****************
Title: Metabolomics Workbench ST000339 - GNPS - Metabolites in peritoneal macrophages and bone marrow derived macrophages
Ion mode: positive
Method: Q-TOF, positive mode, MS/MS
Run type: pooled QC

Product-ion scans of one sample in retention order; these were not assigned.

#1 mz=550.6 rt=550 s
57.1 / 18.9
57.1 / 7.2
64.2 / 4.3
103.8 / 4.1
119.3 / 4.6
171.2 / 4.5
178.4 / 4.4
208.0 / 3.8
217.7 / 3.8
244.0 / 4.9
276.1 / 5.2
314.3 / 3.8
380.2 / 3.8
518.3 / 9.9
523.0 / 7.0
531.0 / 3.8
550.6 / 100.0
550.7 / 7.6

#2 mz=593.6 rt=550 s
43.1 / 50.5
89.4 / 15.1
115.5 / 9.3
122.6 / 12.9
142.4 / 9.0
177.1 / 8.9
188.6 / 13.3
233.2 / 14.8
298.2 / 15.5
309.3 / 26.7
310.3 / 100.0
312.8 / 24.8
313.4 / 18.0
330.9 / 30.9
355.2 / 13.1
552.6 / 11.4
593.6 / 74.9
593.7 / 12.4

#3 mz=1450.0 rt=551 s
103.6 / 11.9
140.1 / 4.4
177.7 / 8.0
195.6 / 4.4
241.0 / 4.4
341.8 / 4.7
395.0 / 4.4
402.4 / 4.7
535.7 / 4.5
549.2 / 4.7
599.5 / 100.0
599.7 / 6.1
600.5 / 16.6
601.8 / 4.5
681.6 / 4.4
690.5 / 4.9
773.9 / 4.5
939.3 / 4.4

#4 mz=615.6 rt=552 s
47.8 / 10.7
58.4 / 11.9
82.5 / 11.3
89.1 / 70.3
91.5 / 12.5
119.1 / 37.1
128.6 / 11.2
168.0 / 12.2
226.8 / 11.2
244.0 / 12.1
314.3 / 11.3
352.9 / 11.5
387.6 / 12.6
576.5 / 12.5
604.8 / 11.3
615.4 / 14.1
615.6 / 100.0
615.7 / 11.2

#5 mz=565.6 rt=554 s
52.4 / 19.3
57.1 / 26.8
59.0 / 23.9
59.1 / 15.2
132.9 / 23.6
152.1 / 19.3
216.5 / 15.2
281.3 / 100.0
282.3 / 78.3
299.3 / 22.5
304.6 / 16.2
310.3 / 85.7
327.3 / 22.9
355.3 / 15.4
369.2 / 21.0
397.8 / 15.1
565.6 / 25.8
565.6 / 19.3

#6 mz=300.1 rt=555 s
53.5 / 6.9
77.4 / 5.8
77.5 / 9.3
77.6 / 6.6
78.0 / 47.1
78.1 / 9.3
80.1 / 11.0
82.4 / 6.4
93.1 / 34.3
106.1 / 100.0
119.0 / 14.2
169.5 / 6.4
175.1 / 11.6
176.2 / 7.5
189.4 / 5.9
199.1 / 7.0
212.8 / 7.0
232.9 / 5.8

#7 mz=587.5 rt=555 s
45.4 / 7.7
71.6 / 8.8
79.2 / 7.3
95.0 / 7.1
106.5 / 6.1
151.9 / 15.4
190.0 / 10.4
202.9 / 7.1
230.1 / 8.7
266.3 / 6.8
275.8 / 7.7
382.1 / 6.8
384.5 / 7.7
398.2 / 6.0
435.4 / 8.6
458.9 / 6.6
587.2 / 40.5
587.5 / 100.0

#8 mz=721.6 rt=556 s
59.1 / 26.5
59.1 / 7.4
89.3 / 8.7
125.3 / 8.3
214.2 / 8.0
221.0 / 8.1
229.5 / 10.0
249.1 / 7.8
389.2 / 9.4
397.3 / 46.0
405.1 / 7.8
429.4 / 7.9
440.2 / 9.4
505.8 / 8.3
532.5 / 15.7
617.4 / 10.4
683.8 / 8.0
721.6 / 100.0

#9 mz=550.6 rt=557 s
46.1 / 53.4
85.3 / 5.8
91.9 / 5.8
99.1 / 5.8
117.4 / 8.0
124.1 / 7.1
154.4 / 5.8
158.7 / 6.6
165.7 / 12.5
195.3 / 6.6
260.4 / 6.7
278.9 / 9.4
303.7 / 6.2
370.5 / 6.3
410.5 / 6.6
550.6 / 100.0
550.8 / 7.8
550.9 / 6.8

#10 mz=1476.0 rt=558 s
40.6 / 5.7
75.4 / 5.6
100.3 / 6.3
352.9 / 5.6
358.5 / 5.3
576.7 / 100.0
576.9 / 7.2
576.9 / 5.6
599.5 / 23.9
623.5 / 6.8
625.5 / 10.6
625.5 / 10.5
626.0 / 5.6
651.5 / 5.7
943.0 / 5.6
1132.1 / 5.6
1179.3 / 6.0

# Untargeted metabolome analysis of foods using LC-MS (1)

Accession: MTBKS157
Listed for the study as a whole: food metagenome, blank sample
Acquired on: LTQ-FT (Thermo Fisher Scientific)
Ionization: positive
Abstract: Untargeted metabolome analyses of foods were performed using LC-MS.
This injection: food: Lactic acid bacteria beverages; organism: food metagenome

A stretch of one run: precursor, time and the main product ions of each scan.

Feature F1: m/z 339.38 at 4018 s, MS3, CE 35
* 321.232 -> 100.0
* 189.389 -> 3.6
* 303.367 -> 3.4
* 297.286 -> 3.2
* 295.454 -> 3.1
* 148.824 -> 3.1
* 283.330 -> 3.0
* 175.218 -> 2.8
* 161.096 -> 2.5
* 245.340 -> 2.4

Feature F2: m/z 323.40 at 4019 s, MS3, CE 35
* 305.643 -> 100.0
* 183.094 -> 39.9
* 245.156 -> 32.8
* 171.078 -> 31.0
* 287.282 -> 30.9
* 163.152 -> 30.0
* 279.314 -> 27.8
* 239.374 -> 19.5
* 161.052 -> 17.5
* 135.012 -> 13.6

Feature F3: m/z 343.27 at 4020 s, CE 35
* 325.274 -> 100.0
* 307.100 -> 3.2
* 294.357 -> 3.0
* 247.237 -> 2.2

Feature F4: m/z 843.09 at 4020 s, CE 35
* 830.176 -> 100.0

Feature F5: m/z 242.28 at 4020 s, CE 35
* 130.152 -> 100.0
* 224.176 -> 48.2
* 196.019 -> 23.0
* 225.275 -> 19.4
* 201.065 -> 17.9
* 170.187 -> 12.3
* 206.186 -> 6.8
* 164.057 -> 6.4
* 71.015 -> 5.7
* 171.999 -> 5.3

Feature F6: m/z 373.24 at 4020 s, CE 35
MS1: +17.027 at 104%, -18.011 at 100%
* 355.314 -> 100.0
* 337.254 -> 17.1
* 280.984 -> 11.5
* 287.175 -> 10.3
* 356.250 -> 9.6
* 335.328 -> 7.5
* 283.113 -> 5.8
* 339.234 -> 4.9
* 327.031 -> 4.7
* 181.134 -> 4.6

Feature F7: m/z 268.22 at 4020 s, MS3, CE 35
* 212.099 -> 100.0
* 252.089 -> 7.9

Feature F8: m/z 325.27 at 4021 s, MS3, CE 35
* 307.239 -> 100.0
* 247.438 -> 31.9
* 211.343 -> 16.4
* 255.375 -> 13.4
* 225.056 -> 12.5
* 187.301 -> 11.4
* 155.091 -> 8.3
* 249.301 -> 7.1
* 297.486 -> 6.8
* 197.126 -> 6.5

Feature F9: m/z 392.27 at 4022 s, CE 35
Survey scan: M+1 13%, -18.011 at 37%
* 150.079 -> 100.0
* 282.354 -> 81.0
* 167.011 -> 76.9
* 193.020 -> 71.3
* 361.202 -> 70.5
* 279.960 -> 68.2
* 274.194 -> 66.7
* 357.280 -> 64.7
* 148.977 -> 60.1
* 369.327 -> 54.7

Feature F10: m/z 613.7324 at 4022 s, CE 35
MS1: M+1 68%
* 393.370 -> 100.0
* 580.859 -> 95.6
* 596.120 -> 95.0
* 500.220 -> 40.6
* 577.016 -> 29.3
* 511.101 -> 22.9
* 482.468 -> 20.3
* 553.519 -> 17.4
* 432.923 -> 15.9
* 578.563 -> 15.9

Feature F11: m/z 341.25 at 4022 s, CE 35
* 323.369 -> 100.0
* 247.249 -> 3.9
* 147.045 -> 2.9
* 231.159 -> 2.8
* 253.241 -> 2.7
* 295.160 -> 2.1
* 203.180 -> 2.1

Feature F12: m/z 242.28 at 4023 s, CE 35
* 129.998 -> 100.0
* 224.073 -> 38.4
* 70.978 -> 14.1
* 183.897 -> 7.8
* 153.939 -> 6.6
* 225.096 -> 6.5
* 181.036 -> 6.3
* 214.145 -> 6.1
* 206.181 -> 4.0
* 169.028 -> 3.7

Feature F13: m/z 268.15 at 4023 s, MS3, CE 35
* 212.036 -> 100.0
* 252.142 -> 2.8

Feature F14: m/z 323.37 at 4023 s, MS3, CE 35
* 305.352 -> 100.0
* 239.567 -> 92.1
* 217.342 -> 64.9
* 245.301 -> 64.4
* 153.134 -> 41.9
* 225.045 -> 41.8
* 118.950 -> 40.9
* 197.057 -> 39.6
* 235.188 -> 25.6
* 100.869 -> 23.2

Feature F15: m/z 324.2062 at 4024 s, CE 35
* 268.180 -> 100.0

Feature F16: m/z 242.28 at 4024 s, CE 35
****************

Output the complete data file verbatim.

Title: Metabolomics Workbench ST000339 - GNPS - Metabolites in peritoneal macrophages and bone marrow derived macrophages
Ion mode: positive
Method: Q-TOF, positive mode, MS/MS
Run type: pooled QC

Product-ion scans of one sample in retention order; these were not assigned.

#1 mz=550.6 rt=550 s
57.1 / 18.9
57.1 / 7.2
64.2 / 4.3
103.8 / 4.1
119.3 / 4.6
171.2 / 4.5
178.4 / 4.4
208.0 / 3.8
217.7 / 3.8
244.0 / 4.9
276.1 / 5.2
314.3 / 3.8
380.2 / 3.8
518.3 / 9.9
523.0 / 7.0
531.0 / 3.8
550.6 / 100.0
550.7 / 7.6

#2 mz=593.6 rt=550 s
43.1 / 50.5
89.4 / 15.1
115.5 / 9.3
122.6 / 12.9
142.4 / 9.0
177.1 / 8.9
188.6 / 13.3
233.2 / 14.8
298.2 / 15.5
309.3 / 26.7
310.3 / 100.0
312.8 / 24.8
313.4 / 18.0
330.9 / 30.9
355.2 / 13.1
552.6 / 11.4
593.6 / 74.9
593.7 / 12.4

#3 mz=1450.0 rt=551 s
103.6 / 11.9
140.1 / 4.4
177.7 / 8.0
195.6 / 4.4
241.0 / 4.4
341.8 / 4.7
395.0 / 4.4
402.4 / 4.7
535.7 / 4.5
549.2 / 4.7
599.5 / 100.0
599.7 / 6.1
600.5 / 16.6
601.8 / 4.5
681.6 / 4.4
690.5 / 4.9
773.9 / 4.5
939.3 / 4.4

#4 mz=615.6 rt=552 s
47.8 / 10.7
58.4 / 11.9
82.5 / 11.3
89.1 / 70.3
91.5 / 12.5
119.1 / 37.1
128.6 / 11.2
168.0 / 12.2
226.8 / 11.2
244.0 / 12.1
314.3 / 11.3
352.9 / 11.5
387.6 / 12.6
576.5 / 12.5
604.8 / 11.3
615.4 / 14.1
615.6 / 100.0
615.7 / 11.2

#5 mz=565.6 rt=554 s
52.4 / 19.3
57.1 / 26.8
59.0 / 23.9
59.1 / 15.2
132.9 / 23.6
152.1 / 19.3
216.5 / 15.2
281.3 / 100.0
282.3 / 78.3
299.3 / 22.5
304.6 / 16.2
310.3 / 85.7
327.3 / 22.9
355.3 / 15.4
369.2 / 21.0
397.8 / 15.1
565.6 / 25.8
565.6 / 19.3

#6 mz=300.1 rt=555 s
53.5 / 6.9
77.4 / 5.8
77.5 / 9.3
77.6 / 6.6
78.0 / 47.1
78.1 / 9.3
80.1 / 11.0
82.4 / 6.4
93.1 / 34.3
106.1 / 100.0
119.0 / 14.2
169.5 / 6.4
175.1 / 11.6
176.2 / 7.5
189.4 / 5.9
199.1 / 7.0
212.8 / 7.0
232.9 / 5.8

#7 mz=587.5 rt=555 s
45.4 / 7.7
71.6 / 8.8
79.2 / 7.3
95.0 / 7.1
106.5 / 6.1
151.9 / 15.4
190.0 / 10.4
202.9 / 7.1
230.1 / 8.7
266.3 / 6.8
275.8 / 7.7
382.1 / 6.8
384.5 / 7.7
398.2 / 6.0
435.4 / 8.6
458.9 / 6.6
587.2 / 40.5
587.5 / 100.0

#8 mz=721.6 rt=556 s
59.1 / 26.5
59.1 / 7.4
89.3 / 8.7
125.3 / 8.3
214.2 / 8.0
221.0 / 8.1
229.5 / 10.0
249.1 / 7.8
389.2 / 9.4
397.3 / 46.0
405.1 / 7.8
429.4 / 7.9
440.2 / 9.4
505.8 / 8.3
532.5 / 15.7
617.4 / 10.4
683.8 / 8.0
721.6 / 100.0

#9 mz=550.6 rt=557 s
46.1 / 53.4
85.3 / 5.8
91.9 / 5.8
99.1 / 5.8
117.4 / 8.0
124.1 / 7.1
154.4 / 5.8
158.7 / 6.6
165.7 / 12.5
195.3 / 6.6
260.4 / 6.7
278.9 / 9.4
303.7 / 6.2
370.5 / 6.3
410.5 / 6.6
550.6 / 100.0
550.8 / 7.8
550.9 / 6.8

#10 mz=1476.0 rt=558 s
40.6 / 5.7
75.4 / 5.6
100.3 / 6.3
352.9 / 5.6
358.5 / 5.3
576.7 / 100.0
576.9 / 7.2
576.9 / 5.6
599.5 / 23.9
623.5 / 6.8
625.5 / 10.6
625.5 / 10.5
626.0 / 5.6
651.5 / 5.7
943.0 / 5.6
1132.1 / 5.6
1179.3 / 6.0

# Untargeted metabolome analysis of foods using LC-MS (1)

Accession: MTBKS157
Listed for the study as a whole: food metagenome, blank sample
Acquired on: LTQ-FT (Thermo Fisher Scientific)
Ionization: positive
Abstract: Untargeted metabolome analyses of foods were performed using LC-MS.
This injection: food: Lactic acid bacteria beverages; organism: food metagenome

A stretch of one run: precursor, time and the main product ions of each scan.

Feature F1: m/z 339.38 at 4018 s, MS3, CE 35
* 321.232 -> 100.0
* 189.389 -> 3.6
* 303.367 -> 3.4
* 297.286 -> 3.2
* 295.454 -> 3.1
* 148.824 -> 3.1
* 283.330 -> 3.0
* 175.218 -> 2.8
* 161.096 -> 2.5
* 245.340 -> 2.4

Feature F2: m/z 323.40 at 4019 s, MS3, CE 35
* 305.643 -> 100.0
* 183.094 -> 39.9
* 245.156 -> 32.8
* 171.078 -> 31.0
* 287.282 -> 30.9
* 163.152 -> 30.0
* 279.314 -> 27.8
* 239.374 -> 19.5
* 161.052 -> 17.5
* 135.012 -> 13.6

Feature F3: m/z 343.27 at 4020 s, CE 35
* 325.274 -> 100.0
* 307.100 -> 3.2
* 294.357 -> 3.0
* 247.237 -> 2.2

Feature F4: m/z 843.09 at 4020 s, CE 35
* 830.176 -> 100.0

Feature F5: m/z 242.28 at 4020 s, CE 35
* 130.152 -> 100.0
* 224.176 -> 48.2
* 196.019 -> 23.0
* 225.275 -> 19.4
* 201.065 -> 17.9
* 170.187 -> 12.3
* 206.186 -> 6.8
* 164.057 -> 6.4
* 71.015 -> 5.7
* 171.999 -> 5.3

Feature F6: m/z 373.24 at 4020 s, CE 35
MS1: +17.027 at 104%, -18.011 at 100%
* 355.314 -> 100.0
* 337.254 -> 17.1
* 280.984 -> 11.5
* 287.175 -> 10.3
* 356.250 -> 9.6
* 335.328 -> 7.5
* 283.113 -> 5.8
* 339.234 -> 4.9
* 327.031 -> 4.7
* 181.134 -> 4.6

Feature F7: m/z 268.22 at 4020 s, MS3, CE 35
* 212.099 -> 100.0
* 252.089 -> 7.9

Feature F8: m/z 325.27 at 4021 s, MS3, CE 35
* 307.239 -> 100.0
* 247.438 -> 31.9
* 211.343 -> 16.4
* 255.375 -> 13.4
* 225.056 -> 12.5
* 187.301 -> 11.4
* 155.091 -> 8.3
* 249.301 -> 7.1
* 297.486 -> 6.8
* 197.126 -> 6.5

Feature F9: m/z 392.27 at 4022 s, CE 35
Survey scan: M+1 13%, -18.011 at 37%
* 150.079 -> 100.0
* 282.354 -> 81.0
* 167.011 -> 76.9
* 193.020 -> 71.3
* 361.202 -> 70.5
* 279.960 -> 68.2
* 274.194 -> 66.7
* 357.280 -> 64.7
* 148.977 -> 60.1
* 369.327 -> 54.7

Feature F10: m/z 613.7324 at 4022 s, CE 35
MS1: M+1 68%
* 393.370 -> 100.0
* 580.859 -> 95.6
* 596.120 -> 95.0
* 500.220 -> 40.6
* 577.016 -> 29.3
* 511.101 -> 22.9
* 482.468 -> 20.3
* 553.519 -> 17.4
* 432.923 -> 15.9
* 578.563 -> 15.9

Feature F11: m/z 341.25 at 4022 s, CE 35
* 323.369 -> 100.0
* 247.249 -> 3.9
* 147.045 -> 2.9
* 231.159 -> 2.8
* 253.241 -> 2.7
* 295.160 -> 2.1
* 203.180 -> 2.1

Feature F12: m/z 242.28 at 4023 s, CE 35
* 129.998 -> 100.0
* 224.073 -> 38.4
* 70.978 -> 14.1
* 183.897 -> 7.8
* 153.939 -> 6.6
* 225.096 -> 6.5
* 181.036 -> 6.3
* 214.145 -> 6.1
* 206.181 -> 4.0
* 169.028 -> 3.7

Feature F13: m/z 268.15 at 4023 s, MS3, CE 35
* 212.036 -> 100.0
* 252.142 -> 2.8

Feature F14: m/z 323.37 at 4023 s, MS3, CE 35
* 305.352 -> 100.0
* 239.567 -> 92.1
* 217.342 -> 64.9
* 245.301 -> 64.4
* 153.134 -> 41.9
* 225.045 -> 41.8
* 118.950 -> 40.9
* 197.057 -> 39.6
* 235.188 -> 25.6
* 100.869 -> 23.2

Feature F15: m/z 324.2062 at 4024 s, CE 35
* 268.180 -> 100.0

Feature F16: m/z 242.28 at 4024 s, CE 35